General examination of the spine
Sometimes, it's not precisely clear what has lead to the irritation. Symptoms and exam findings for lumbar and sacral root pathology are described below. Of note, L5 and S1 are the most commonly affected roots. Pain radiates from the low back to the upper leg. If there are sensory deficits, they will affect the lateral and anterior upper thigh.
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If there is weakness, it will affect the quadriceps knee extension and psoas hip flexion muscles. Pain radiates from the low back to upper leg. If there are sensory deficits, they will affect the lower medial thigh. If reflexes are affected, the patellar will be impaired. Pain radiates from the low back to below the knee. If there are sensory deficits, they will affect the medial aspect of the lower leg. If there is weakness, it will affect the quadriceps knee extension muscle. If there are sensory deficits, they will cause numbness on the top of the foot. If there is weakness, it will affect foot inversion and great toe extension.
If there are sensory deficits, they will affect the lateral aspect of foot. If there is weakness, it will cause impaired plantar flexion. If relexes are affected, the achilles will be impaired. Pain starts in the low back and radiates down the buttocks bilaterally, continuing along the backs of both legs.
Symptoms are usually worse with walking and improve when the patient bends forward. Patient's may describe that they relieve symptoms by leaning forward on their shopping carts when walking in a super market. This is caused by spinal stenosis, a narrowing of the central canal that holds the spinal cord. The limited amount of space puts pressure on the nerve roots when the patient walks, causing the symptoms referred to as neurogenic claudication.
Spinal stenosis can be congenital or develop over years as a result of djd of the spine.
Also, peripheral pulses should be normal. In some patients, more then one process may co-exist, causing elements of more then one symptom syndrome to co-exist. These problems carry significant morbidity and mortality and mandate a focused and rapid evaluation including lab and imaging studies different from what is required for the relatively benign processes described above. Careful history taking and examination can help distinguish these problems. Pain associated by systemic symptoms of inflammation e.
Spine examination – OSCE Guide
IV drug users, patients with bacteremia. Known history of cancer, in particular malignancies that metastasize to bone e. Trauma, particularly if of substantial force. Osteoporosis, which increases risk of compression fracture vertebrae collapsing under the weight they must bear.
Anything suggesting neurological compromise. In particular, weakness in legs suggesting motor dysfunction.
Also, bowel or bladder incontinence, implying diffuse sacral root dysfunction. Pain referred to the back from other areas of the body e.
In particular, pain may be reflected by increase pulse, BP or pain score if asked. Also, temperature if concern re an infectious process. Is it slow, limited by pain? Look at the lumbar spine area. Any skin abnormalities suggesting underlying inflammation? Normal curvature is as follows: Cervical spine sweeps anteriorly, thoracic spine sweeps posteriorly, and lumbro-sacral spine sweeps anteriorly. Range of motion testing should include forward flexion, hyperextension, lateral flexion, and rotation. Can the patient point to the precise area of the pain?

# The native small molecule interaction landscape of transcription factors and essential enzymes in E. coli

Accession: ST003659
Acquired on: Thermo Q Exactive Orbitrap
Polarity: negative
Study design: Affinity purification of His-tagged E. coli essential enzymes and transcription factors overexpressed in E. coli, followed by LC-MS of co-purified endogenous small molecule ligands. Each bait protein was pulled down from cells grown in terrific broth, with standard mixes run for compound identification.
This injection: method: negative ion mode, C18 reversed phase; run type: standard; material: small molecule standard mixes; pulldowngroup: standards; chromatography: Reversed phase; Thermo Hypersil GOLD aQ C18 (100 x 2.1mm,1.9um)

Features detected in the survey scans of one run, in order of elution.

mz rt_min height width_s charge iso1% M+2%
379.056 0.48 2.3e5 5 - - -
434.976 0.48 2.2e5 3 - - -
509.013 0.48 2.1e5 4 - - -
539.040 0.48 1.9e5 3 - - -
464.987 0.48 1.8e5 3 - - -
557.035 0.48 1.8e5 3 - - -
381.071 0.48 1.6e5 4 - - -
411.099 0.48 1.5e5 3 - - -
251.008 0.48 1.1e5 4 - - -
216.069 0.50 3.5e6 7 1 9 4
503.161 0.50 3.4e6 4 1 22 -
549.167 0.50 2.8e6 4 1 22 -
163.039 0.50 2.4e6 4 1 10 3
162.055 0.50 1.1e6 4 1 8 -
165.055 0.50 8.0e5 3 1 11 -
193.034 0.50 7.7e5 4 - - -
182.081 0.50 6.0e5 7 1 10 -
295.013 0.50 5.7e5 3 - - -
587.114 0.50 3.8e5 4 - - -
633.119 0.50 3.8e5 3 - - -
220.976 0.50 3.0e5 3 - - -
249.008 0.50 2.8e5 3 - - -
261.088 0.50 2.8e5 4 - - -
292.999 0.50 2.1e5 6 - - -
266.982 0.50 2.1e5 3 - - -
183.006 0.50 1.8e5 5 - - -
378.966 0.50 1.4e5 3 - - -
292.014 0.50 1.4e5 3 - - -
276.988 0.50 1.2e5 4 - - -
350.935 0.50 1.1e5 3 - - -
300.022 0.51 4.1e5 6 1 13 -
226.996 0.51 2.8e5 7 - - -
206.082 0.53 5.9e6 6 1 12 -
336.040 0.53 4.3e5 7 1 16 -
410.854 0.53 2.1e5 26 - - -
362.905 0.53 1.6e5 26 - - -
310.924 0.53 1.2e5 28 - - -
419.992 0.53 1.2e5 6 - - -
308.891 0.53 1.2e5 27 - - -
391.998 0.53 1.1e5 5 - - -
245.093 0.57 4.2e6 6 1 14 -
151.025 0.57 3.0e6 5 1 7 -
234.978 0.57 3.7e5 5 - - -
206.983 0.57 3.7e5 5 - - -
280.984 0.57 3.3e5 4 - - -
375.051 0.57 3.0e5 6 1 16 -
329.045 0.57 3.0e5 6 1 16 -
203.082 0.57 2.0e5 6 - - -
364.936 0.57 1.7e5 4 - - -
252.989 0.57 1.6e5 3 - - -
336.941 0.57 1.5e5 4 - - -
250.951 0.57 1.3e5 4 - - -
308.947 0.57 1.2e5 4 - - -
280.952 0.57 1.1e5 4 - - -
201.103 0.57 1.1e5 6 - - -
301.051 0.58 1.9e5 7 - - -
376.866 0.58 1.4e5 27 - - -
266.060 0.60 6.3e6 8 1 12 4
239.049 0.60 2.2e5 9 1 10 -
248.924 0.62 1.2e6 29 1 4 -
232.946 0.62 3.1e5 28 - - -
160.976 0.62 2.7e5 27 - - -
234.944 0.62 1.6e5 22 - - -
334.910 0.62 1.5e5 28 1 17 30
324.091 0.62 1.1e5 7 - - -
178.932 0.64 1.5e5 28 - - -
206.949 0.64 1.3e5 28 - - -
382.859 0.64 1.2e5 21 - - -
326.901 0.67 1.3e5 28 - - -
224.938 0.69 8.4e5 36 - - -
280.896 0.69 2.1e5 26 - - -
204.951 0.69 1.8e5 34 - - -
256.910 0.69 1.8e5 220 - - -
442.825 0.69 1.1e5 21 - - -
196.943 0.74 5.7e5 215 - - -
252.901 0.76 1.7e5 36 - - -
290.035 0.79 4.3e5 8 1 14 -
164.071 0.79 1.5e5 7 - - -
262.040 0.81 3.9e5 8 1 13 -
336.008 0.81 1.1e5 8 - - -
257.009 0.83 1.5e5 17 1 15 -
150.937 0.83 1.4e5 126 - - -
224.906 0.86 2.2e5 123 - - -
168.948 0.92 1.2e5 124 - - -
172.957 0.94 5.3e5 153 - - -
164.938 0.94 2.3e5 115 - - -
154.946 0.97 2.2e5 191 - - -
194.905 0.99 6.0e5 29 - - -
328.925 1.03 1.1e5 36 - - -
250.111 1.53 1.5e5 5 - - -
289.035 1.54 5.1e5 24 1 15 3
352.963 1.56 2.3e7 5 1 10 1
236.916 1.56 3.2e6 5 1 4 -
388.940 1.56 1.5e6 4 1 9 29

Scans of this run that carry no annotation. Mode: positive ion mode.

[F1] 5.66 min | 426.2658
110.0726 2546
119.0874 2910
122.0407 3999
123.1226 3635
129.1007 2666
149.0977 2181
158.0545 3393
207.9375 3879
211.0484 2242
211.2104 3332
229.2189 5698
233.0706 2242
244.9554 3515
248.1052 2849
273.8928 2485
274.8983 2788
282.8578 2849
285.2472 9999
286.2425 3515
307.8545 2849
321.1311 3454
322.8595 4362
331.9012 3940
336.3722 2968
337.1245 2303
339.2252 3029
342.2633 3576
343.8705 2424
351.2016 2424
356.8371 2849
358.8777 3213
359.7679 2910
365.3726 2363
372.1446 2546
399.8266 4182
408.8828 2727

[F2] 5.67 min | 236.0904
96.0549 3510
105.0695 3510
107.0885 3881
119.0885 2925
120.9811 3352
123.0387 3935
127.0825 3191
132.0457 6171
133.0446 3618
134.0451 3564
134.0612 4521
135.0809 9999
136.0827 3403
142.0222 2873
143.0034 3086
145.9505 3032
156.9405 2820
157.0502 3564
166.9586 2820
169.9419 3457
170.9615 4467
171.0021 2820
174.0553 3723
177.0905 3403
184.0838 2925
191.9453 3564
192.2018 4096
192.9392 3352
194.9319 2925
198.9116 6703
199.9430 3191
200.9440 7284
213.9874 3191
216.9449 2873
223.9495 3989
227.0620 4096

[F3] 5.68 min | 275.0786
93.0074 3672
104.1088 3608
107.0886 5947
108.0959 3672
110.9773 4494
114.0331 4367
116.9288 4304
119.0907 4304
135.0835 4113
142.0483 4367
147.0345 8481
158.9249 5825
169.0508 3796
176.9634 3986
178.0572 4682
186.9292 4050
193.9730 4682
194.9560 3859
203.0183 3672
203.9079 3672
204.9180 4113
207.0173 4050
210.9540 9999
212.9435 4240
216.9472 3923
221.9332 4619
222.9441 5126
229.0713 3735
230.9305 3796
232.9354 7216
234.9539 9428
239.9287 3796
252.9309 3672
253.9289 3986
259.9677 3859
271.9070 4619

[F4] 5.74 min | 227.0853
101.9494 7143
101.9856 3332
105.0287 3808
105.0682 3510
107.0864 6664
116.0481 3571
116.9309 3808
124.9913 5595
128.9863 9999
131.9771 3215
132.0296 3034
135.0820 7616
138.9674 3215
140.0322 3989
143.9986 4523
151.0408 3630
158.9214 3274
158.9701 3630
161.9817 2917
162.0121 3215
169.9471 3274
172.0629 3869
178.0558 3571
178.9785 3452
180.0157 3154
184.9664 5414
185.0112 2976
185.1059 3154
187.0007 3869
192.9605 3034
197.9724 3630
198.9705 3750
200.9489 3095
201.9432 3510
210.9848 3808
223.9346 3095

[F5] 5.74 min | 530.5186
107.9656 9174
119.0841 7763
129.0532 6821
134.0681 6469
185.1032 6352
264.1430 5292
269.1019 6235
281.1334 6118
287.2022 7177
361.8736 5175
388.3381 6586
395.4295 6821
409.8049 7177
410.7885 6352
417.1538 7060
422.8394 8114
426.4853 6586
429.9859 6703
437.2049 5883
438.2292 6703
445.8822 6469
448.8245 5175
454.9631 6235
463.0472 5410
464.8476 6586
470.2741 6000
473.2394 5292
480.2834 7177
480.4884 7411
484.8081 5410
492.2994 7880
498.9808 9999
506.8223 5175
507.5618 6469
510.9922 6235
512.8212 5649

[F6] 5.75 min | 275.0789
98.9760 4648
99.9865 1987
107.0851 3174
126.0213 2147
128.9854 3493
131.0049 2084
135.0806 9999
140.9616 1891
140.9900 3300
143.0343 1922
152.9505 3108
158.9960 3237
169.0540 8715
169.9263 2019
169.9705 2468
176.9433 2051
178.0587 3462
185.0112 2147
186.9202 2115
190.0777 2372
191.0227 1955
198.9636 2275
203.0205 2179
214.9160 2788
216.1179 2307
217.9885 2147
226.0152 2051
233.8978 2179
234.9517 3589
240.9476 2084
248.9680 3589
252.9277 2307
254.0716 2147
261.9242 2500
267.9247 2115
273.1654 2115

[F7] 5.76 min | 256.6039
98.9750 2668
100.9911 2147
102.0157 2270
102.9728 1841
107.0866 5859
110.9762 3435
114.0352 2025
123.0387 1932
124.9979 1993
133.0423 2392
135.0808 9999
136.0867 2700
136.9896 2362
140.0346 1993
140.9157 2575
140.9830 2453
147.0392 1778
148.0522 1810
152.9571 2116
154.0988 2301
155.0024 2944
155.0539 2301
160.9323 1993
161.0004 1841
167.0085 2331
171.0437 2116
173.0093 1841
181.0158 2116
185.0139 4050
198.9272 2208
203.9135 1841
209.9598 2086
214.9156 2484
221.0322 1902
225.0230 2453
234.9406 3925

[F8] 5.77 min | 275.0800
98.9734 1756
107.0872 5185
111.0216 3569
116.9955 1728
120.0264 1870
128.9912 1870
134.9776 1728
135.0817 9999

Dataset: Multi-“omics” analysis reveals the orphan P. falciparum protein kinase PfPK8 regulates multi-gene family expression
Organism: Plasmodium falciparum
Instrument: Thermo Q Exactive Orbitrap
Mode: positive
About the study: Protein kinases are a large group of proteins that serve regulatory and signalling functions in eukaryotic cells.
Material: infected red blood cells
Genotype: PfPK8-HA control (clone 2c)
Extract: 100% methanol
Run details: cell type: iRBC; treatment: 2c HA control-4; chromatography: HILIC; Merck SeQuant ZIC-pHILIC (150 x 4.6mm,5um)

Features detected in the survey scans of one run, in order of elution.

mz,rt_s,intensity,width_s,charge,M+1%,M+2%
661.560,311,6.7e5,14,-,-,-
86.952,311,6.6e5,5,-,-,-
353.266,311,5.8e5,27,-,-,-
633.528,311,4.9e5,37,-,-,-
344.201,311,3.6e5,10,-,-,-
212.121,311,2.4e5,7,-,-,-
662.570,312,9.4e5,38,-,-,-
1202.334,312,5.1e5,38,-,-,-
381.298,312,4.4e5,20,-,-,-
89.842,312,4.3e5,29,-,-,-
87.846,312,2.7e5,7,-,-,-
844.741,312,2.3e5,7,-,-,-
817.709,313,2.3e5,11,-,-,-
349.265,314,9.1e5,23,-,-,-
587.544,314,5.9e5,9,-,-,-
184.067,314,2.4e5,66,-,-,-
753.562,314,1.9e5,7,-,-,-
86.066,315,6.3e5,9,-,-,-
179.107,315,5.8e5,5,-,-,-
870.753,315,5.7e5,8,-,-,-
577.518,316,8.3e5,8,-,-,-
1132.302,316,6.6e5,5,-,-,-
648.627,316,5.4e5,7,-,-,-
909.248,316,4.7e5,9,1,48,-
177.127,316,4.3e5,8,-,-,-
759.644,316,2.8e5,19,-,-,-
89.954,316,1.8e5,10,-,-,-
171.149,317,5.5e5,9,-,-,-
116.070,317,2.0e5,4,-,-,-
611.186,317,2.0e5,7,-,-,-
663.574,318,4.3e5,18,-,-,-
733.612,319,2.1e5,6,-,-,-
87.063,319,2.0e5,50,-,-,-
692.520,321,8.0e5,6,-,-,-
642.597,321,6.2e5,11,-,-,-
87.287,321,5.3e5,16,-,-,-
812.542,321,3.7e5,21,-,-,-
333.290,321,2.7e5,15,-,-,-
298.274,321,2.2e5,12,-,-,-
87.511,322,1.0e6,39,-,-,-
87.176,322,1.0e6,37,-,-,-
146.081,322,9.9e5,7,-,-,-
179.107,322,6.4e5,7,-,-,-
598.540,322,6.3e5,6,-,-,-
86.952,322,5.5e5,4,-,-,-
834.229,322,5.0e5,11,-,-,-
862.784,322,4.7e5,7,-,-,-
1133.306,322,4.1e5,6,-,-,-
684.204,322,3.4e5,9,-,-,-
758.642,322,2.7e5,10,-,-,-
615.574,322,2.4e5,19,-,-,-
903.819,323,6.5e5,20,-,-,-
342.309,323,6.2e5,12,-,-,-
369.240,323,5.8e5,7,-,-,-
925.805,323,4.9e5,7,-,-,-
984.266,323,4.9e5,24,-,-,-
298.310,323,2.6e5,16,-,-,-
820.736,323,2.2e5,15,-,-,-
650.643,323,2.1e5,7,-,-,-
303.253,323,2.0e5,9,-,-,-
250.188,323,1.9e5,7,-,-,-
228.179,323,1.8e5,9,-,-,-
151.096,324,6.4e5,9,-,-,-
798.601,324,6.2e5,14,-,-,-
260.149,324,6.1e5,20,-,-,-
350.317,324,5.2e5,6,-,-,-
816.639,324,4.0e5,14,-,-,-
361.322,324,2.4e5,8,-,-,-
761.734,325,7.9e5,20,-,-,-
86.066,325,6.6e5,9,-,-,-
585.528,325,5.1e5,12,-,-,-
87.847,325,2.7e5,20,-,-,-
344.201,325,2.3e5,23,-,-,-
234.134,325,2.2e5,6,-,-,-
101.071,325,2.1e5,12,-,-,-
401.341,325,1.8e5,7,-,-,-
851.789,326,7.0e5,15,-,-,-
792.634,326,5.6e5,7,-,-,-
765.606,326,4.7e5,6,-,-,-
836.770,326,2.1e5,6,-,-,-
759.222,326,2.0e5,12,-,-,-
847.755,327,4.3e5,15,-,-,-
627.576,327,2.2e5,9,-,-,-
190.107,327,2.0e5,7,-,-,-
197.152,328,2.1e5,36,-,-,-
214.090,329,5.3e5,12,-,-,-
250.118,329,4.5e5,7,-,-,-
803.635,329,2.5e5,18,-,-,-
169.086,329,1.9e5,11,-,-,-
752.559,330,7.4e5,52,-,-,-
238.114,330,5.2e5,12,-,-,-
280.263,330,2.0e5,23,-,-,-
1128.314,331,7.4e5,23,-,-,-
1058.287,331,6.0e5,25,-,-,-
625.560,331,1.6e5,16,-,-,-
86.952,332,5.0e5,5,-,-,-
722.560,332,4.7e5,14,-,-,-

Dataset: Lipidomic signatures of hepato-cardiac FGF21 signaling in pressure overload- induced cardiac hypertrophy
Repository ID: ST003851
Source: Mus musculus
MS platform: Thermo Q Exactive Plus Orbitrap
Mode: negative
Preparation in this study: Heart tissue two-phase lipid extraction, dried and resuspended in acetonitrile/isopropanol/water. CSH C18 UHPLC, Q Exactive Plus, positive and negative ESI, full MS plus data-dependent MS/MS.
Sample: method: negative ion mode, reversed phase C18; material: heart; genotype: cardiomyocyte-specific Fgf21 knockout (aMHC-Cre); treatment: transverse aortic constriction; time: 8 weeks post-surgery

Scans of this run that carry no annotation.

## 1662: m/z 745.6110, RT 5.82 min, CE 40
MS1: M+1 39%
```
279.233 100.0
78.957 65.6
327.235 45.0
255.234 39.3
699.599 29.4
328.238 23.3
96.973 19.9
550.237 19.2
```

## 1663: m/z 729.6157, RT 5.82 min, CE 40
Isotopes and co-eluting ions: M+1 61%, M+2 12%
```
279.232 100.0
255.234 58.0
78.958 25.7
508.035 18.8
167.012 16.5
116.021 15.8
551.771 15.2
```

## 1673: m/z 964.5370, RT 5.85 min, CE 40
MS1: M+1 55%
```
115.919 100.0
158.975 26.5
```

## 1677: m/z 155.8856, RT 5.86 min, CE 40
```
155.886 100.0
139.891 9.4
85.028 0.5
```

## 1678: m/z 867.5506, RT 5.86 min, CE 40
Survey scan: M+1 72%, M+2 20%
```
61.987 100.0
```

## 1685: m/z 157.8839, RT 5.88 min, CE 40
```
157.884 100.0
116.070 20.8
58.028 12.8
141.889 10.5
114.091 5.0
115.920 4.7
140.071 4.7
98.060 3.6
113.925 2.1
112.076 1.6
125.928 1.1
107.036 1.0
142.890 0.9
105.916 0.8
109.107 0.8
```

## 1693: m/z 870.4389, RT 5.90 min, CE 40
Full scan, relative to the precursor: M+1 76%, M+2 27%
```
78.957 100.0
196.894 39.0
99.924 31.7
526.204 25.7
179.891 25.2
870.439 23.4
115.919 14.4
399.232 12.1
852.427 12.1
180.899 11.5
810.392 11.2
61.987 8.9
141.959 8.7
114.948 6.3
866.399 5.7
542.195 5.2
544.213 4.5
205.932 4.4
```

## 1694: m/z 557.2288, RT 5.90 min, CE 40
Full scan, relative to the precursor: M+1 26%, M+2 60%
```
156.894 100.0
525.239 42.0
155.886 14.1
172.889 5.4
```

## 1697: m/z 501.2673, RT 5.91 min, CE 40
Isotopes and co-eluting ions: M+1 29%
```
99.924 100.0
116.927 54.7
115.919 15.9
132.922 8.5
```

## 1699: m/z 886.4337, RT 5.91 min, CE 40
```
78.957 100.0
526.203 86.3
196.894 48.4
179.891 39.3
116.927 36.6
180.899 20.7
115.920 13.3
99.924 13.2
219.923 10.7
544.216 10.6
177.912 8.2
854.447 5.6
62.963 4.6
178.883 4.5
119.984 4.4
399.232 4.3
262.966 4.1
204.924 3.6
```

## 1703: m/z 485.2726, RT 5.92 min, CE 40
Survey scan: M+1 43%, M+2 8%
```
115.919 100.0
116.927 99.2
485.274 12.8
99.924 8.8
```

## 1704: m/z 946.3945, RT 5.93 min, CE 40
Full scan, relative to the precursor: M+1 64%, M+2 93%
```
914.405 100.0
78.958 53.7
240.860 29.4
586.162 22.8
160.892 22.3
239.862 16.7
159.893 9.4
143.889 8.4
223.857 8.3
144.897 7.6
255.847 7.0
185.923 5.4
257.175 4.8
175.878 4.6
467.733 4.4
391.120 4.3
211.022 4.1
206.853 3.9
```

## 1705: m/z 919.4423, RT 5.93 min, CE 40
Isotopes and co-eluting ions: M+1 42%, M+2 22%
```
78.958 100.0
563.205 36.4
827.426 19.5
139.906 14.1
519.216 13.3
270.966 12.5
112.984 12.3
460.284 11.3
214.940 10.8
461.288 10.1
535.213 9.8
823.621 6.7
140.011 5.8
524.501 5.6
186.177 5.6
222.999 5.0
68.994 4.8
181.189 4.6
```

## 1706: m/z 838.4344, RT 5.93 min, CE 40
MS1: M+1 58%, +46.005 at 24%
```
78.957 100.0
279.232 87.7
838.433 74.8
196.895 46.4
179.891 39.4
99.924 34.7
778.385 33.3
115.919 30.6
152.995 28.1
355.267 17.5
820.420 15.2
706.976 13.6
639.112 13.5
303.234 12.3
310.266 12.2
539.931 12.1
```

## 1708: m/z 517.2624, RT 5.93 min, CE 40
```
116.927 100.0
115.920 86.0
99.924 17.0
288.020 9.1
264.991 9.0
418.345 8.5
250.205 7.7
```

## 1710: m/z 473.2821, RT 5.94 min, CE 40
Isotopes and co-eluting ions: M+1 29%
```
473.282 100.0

Is it along the vertebral column? Para-spinal, as might occur with spasm? Radiating down the legs as would occur with nerve root irritation? Processes that inflame the bone e. Spine Percussion Is the pain in the costo-vertebral angle area, suggestive of a kidney infection? Location of kidneys drawn on back.
In the setting of kidney infection pyelonephritis , percussion over this area will cause pain.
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If the patient's complains of a radiating type pain down one leg, suggestive of nerve root irritation, proceed as follows: Ask the patient to lie down on their back. Have the patient completely relax the affected leg. Cup the heel of their foot and gently raise the leg. If there is nerve root irritation, the patient will experience their typical pain when the leg is elevated between 30 and 60 degrees. That being said, as with any art form, having an appropriate resource to reference and guide one's experience is vital to success.
Neurosurgery | Physical Examination of the Spine
Written by world-renowned spine surgery experts, this definitive text elucidates the importance of obtaining a thorough medical history and performing a physical exam for a full spectrum of spine conditions. There have been significant advancements in minimally invasive spinal surgery techniques since publication of the last edition. However, spine evaluations will always be imperative to clinical practice. These exams reveal a myriad of clues that help spine specialists make a differential diagnosis for a wide array of pathologies.
This book is a clear, concise "how to" guide on conducting physical examinations of the spine. The text begins with a methodical review of fundamentals including basic anatomy and neurology; sensation, muscle, and reflex tests; and classification systems. Subsequent chapters succinctly delineate why the spinal exam is an integral component of neurosurgical, neurological, orthopaedic, and chiropractic exams.
Up-to-date and comprehensive, this book is essential reading for trainee and practicing orthopaedic surgeons and neurosurgeons who perform spine tests in daily practice. It is also a terrific resource for neurologists, physical therapists, and allied health professionals who frequently treat patients for back and neck pain.